Winter has arrived at last (albeit too late to save retailers from their rotten Christmases), and with the snow, rain and higher heating bills come thoughts of escaping to somewhere less miserable. Australia, perhaps, if your wallet can stretch that far, or maybe the Canary Islands if it can’t? Just don’t let your daydreams drift over the Atlantic to thoughts of catching the winter sun with the snowbirds of Florida or California. Nearly everything is bigger in the US – the burgers, the cars, and the carbon emissions – but there’s one thing that definitely isn’t right now. …
Winter has arrived at last (albeit too late to save retailers from their rotten Christmases), and with the snow, rain and higher heating bills come thoughts of escaping to somewhere less miserable.
Australia, perhaps, if your wallet can stretch that far, or maybe the Canary Islands if it can’t?
Just don’t let your daydreams drift over the Atlantic to thoughts of catching the winter sun with the snowbirds of Florida or California.
Nearly everything is bigger in the US – the burgers, the cars, and the carbon emissions – but there’s one thing that definitely isn’t right now.
And that’s the value of the pound in your pocket.
Currency ups and downs
As I type, £1 will buy you $1.42.
That’s the fewest cents for your pence since the financial crisis.
As recently as 2014, you could get $1.70 for your pound.
And back before the credit crisis, the pound/dollar exchange rate peaked at nearly $2.10 to the UK pound!
In December, the US Federal Reserve raised its benchmark interest rate for the first time in nearly a decade, which instantly made the dollar more attractive to international investors.
In fact, the greenback was rising for months beforehand in expectation of such a move.
But here at home, prospects for an interest rate rise from the Bank of England have been pushed further into the future.
After Governor Mark Carney admitted this month that inflation seems more subdued than Bank officials had previously thought, Bank Rate is now expected to stay at its current rock bottom 0.5% level until 2017.
Add the risks of a disruptive Brexit following the upcoming referendum on our membership of the European Union, and the pound has become less attractive as a currency, even as the dollar has looked more appealing.
Hence the pound has slid while the dollar has strengthened.
Now, I like a bargain when I travel just as much as when I hunt for shares.
And that means I’d feel like a pauper of an Englishman in New York thanks to today’s pathetic pound/dollar exchange rate.
But what’s bad for my holiday plans could be good news for your dividends.
You see, many of the big dividend payers in the UK that contribute to the FTSE’s current better-than-4% dividend yield do their business in dollars.
That means the dividends we’re paid in pounds and pence typically benefit when the dollar is strong versus the UK currency.
To be sure, I don’t think we should expect a dividend bonanza from the strong dollar.
Many of the FTSE’s giant dividend payers are currently struggling in troubled sectors of the economy, which is already pressuring their cash flows.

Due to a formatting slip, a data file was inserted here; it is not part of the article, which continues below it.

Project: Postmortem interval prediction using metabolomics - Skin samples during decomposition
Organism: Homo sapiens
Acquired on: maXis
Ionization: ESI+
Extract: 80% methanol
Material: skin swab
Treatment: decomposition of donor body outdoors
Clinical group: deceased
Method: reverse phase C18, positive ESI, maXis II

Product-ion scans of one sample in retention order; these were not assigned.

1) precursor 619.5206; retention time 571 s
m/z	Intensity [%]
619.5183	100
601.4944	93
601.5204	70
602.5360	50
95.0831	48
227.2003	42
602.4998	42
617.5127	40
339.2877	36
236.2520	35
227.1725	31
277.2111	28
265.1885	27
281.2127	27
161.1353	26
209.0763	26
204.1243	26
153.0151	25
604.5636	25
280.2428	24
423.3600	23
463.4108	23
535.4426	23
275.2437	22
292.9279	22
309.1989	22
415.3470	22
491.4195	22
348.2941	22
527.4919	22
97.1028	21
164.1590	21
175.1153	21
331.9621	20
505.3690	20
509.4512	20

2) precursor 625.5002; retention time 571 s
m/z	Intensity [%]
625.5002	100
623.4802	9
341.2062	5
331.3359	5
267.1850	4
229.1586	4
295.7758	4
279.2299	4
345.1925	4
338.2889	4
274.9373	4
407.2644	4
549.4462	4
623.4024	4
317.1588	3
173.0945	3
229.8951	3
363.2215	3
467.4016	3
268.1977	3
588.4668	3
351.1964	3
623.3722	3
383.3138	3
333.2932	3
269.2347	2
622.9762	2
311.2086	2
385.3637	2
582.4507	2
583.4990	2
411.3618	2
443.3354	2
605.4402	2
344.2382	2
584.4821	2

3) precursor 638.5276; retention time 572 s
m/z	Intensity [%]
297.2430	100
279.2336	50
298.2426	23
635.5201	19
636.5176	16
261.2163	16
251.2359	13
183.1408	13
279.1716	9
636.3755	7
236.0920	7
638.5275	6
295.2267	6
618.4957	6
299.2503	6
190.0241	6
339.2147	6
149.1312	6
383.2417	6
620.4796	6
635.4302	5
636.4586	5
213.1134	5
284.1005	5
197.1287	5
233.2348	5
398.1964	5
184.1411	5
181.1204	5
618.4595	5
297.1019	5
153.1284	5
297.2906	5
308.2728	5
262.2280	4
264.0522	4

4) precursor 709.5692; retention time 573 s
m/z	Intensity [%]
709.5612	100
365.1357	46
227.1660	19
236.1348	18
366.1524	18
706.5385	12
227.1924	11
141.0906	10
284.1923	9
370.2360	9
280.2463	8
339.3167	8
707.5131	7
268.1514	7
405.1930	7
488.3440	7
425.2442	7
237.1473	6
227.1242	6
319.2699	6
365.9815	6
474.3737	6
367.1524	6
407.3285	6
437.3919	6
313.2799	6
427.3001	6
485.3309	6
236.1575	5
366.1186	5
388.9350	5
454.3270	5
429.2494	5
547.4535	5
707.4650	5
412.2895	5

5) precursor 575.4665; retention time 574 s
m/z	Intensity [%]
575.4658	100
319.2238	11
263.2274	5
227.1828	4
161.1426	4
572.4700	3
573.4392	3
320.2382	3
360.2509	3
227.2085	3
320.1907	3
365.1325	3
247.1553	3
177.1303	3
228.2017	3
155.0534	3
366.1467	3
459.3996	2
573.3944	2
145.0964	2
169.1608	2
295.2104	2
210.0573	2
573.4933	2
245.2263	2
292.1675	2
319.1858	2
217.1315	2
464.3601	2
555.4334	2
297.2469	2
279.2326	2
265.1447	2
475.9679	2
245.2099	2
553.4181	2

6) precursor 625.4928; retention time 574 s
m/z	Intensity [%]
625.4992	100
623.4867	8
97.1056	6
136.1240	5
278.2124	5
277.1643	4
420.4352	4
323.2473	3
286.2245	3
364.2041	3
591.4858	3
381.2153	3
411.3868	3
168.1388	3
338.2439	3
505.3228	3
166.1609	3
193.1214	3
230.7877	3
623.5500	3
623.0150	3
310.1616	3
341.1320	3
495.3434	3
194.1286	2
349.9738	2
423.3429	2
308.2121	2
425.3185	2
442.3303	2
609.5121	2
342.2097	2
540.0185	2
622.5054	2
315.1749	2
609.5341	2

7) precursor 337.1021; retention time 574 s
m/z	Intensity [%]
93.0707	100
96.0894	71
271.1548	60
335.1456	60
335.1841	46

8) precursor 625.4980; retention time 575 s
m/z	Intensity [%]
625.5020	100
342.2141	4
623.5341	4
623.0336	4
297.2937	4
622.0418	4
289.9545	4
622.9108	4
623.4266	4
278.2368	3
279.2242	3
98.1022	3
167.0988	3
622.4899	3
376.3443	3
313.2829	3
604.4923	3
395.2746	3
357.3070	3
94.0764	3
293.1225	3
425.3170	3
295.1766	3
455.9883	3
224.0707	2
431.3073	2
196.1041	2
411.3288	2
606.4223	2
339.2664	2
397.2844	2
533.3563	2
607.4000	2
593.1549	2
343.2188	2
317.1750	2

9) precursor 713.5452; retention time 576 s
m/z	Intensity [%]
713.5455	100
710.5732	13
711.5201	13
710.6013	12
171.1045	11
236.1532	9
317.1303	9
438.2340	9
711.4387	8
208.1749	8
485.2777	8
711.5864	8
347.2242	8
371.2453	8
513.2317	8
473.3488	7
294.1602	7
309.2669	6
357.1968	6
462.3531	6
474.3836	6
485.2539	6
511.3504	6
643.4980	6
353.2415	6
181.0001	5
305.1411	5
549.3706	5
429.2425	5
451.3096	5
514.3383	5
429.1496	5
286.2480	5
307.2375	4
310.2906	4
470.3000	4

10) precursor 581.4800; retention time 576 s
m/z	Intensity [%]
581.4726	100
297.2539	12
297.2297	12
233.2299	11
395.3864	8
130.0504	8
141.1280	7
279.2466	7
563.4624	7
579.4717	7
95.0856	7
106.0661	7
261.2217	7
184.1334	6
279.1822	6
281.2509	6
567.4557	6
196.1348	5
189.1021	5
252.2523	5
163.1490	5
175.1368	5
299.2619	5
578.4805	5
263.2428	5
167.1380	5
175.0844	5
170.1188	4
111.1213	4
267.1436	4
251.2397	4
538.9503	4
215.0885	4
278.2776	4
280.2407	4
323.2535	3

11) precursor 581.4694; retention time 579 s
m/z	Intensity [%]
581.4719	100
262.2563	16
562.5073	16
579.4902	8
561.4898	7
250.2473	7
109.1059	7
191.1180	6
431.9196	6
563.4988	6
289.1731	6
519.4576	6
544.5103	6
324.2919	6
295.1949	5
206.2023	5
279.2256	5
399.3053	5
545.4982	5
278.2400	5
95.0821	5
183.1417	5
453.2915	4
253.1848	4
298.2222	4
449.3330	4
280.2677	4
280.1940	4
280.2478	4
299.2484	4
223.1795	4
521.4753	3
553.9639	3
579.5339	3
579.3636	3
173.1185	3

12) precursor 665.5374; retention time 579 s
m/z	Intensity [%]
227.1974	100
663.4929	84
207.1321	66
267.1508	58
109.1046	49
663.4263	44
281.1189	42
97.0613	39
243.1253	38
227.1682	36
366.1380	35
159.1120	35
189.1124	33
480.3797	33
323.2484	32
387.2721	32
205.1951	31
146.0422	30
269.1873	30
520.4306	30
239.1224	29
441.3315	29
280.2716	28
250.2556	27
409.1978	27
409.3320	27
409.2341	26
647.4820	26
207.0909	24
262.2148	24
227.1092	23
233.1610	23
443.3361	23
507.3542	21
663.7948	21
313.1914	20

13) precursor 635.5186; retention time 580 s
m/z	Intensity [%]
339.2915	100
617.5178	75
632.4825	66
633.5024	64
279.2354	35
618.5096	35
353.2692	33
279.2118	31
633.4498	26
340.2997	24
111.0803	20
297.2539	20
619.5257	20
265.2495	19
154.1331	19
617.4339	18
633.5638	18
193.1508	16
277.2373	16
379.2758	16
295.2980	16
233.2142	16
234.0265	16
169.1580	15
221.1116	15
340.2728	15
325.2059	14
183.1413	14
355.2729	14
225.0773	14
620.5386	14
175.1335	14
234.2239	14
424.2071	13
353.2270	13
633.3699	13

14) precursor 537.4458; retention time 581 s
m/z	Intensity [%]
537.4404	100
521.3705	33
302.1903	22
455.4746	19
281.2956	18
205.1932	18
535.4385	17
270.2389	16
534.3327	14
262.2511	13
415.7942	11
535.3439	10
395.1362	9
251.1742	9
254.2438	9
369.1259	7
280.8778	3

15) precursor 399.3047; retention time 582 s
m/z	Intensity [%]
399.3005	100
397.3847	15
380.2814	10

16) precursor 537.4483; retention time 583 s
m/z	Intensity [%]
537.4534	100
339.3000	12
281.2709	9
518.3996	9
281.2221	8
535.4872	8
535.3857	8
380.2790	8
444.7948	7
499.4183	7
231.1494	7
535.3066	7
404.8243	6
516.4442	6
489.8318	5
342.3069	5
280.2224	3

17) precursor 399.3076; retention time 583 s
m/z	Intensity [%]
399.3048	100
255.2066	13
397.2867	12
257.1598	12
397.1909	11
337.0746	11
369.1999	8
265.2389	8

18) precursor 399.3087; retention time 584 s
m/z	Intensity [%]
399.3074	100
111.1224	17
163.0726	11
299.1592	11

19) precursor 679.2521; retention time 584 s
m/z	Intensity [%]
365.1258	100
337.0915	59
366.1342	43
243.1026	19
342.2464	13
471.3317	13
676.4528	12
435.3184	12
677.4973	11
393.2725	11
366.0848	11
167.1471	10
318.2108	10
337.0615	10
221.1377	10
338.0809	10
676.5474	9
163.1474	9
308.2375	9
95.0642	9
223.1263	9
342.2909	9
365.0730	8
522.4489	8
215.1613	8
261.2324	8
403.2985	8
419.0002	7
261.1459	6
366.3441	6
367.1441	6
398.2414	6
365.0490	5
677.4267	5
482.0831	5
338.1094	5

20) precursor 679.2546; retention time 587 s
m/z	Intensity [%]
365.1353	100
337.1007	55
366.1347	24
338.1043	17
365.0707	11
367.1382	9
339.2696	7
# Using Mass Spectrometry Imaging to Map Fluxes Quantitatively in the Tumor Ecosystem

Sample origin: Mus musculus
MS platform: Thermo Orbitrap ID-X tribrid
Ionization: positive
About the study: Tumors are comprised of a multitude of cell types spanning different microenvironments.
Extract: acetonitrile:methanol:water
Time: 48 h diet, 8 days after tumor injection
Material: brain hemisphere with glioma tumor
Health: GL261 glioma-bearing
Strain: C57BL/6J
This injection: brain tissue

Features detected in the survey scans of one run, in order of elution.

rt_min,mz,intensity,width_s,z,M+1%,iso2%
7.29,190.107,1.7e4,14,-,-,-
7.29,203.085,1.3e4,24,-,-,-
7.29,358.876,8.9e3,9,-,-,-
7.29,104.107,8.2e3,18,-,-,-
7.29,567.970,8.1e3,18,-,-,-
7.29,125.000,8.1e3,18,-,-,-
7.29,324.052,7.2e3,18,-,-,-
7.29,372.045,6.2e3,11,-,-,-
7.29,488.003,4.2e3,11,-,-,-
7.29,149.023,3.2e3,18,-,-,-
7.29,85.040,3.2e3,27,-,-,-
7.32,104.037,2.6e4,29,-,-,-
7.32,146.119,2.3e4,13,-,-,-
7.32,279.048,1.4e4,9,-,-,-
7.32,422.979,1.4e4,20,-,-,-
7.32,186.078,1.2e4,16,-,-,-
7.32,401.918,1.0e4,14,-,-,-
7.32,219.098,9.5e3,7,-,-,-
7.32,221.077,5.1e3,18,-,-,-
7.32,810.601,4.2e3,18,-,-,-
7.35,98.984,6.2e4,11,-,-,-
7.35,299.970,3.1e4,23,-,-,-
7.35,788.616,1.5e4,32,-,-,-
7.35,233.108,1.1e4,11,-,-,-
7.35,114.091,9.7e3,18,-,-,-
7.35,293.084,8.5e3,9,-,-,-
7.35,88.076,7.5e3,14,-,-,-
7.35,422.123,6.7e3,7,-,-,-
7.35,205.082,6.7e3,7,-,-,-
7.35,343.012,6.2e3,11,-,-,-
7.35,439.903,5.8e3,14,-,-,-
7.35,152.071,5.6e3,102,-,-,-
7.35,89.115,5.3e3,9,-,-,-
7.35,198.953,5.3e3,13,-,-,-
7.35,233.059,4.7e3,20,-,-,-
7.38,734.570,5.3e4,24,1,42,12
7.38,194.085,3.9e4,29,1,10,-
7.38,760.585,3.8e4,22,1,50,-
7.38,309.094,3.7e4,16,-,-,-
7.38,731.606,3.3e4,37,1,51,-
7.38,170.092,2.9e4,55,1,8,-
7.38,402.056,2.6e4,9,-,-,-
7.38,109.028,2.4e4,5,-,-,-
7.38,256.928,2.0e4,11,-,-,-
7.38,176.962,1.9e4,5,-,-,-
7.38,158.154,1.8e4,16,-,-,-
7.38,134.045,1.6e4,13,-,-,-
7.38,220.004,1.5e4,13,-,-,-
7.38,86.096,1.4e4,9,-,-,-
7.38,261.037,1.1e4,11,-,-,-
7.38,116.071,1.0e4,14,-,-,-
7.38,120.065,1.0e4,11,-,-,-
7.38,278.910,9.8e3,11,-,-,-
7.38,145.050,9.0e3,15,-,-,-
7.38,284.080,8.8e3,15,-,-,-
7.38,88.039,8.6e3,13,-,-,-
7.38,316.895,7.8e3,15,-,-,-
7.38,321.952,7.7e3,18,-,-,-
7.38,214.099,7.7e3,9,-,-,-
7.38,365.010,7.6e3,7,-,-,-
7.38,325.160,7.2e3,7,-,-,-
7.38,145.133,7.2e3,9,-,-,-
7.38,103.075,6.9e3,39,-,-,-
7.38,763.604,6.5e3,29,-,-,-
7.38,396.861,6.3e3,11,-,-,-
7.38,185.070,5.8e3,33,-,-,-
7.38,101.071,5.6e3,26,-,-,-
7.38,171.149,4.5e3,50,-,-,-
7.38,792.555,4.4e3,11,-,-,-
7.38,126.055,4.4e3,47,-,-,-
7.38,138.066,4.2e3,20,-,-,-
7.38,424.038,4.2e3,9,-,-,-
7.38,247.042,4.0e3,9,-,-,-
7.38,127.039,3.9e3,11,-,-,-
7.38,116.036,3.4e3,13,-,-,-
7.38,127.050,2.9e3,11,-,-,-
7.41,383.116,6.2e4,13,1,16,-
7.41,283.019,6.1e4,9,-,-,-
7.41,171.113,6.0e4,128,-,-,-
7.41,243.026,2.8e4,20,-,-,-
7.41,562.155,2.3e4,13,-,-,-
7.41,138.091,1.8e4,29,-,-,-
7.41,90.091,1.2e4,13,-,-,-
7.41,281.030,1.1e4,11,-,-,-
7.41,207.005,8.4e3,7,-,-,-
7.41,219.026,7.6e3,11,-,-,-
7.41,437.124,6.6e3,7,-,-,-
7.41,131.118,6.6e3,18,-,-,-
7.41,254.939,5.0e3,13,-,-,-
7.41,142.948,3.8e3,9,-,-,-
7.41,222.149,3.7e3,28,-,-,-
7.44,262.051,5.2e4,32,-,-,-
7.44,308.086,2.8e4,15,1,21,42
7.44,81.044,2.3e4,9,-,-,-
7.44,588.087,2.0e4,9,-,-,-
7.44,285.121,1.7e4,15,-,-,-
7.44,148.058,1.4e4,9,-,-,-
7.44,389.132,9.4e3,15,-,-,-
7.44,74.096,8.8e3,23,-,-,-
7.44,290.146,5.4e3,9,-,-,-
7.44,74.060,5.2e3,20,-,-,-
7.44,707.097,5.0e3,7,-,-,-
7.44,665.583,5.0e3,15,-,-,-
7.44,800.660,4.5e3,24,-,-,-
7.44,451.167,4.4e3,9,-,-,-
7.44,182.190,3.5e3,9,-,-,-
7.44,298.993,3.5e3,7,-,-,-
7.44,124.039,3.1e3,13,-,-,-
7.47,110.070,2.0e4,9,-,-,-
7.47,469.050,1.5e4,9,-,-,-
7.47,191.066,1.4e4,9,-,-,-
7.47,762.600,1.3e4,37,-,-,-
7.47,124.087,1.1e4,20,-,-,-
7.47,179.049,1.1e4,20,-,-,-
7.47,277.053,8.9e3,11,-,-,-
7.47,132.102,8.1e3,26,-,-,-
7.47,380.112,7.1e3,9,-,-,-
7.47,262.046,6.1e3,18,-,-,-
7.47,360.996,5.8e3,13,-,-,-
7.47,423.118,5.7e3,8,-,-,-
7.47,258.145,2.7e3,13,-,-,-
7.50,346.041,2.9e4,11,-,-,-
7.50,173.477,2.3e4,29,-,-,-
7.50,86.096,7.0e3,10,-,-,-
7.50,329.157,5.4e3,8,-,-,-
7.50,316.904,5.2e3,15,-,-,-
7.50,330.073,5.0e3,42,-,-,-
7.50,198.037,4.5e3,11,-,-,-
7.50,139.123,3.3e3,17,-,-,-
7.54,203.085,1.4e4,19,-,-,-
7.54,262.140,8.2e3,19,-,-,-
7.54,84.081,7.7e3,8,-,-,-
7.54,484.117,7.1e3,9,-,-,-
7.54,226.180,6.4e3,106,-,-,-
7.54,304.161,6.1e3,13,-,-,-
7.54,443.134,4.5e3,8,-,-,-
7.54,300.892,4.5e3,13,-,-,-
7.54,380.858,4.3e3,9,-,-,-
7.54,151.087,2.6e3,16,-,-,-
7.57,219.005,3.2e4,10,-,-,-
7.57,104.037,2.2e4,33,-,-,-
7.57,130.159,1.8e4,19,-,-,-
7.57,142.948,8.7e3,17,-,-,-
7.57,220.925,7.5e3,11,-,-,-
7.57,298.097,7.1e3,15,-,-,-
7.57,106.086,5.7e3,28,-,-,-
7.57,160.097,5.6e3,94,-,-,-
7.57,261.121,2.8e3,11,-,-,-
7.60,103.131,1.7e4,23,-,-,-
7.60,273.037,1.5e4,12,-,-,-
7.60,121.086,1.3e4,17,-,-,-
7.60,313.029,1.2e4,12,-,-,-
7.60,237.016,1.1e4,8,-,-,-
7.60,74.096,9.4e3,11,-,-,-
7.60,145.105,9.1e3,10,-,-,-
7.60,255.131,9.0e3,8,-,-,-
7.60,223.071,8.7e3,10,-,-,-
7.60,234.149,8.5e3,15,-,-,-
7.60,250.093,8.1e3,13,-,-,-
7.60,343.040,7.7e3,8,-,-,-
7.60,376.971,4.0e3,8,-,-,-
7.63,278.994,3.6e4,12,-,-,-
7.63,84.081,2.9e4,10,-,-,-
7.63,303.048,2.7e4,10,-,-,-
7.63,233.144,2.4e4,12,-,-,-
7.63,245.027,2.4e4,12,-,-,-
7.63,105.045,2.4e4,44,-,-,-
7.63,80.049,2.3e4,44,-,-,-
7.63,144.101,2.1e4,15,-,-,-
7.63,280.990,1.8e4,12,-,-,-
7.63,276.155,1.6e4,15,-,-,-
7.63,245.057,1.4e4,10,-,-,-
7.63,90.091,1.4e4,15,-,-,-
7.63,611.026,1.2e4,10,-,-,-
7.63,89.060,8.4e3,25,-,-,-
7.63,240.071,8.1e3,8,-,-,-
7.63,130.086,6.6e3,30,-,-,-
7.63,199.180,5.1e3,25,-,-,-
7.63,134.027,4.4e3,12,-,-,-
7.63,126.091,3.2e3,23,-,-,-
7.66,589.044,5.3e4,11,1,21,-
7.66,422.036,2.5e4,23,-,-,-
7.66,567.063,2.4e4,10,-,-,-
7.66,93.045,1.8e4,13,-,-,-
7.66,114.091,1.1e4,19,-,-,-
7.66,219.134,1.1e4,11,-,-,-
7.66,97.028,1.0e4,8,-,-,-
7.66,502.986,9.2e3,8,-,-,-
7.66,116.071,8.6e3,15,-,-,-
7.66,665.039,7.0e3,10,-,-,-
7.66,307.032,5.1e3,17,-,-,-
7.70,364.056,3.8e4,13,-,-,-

Indeed, data firm Capita Asset Services recently predicted that the total dividend payout from the UK stock market could fall modestly in 2016.
But there’s no denying that for those large multinationals where the dollar is the accounting currency of choice, a stronger dollar is helping to counteract some of these headwinds.
What’s it worth?
Capita estimates that 40% of UK dividends are declared in US dollars, and that the stronger dollar added £2.5bn to the total payout in 2015.
It also reckons that if the present weakness of the pound persists in 2016, then that could add another £1bn to the £89.9bn total dividend payout it predicts for 2016.
Of course, if you’re a stock picker with outsized exposure to the big UK dividend payers who declare in dollars, you could see an even bigger benefit.
Four of the five biggest payers on the UK market – contributing 34% to the total dividend pot – declare their dividends in dollars.
I’m thinking of behemoths like HSBC (LSE: HSBC), Royal Dutch Shell (LSE: RDSB), BP (LSE: BP) and GlaxoSmithKline (LSE: GSK).
Between them, these dollar dividend declarers are forecast to pay dividends in 2016 equating to yields of 6-8%.
And if you’re one of their shareholders, the weak pound is a boon.
(For those who are wondering, the exception in the top five is Vodafone (LSE: VOD), which is the fourth largest contributor to the UK market’s dividend total. It does its accounting in pounds).
Don’t bet your bottom dollar
Exchange rates are but one of the factors you should evaluate when weighing up income stocks, of course.
Indeed, those big market-beating yields I pointed to suggest many investors are sceptical these particular companies can maintain their high payouts.
Equally, the dollar could – and probably some day will – weaken against the pound. That would then see such dividends shrink by the time they hit your British bank account.
But for now, bad news for the pound looks like good news for your dividends.
Foolish final thought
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Owain owns shares in HSBC, BP, Royal Dutch Shell, and GlaxoSmithKline. The Motley Fool has recommended shares in HSBC and GlaxoSmithKline.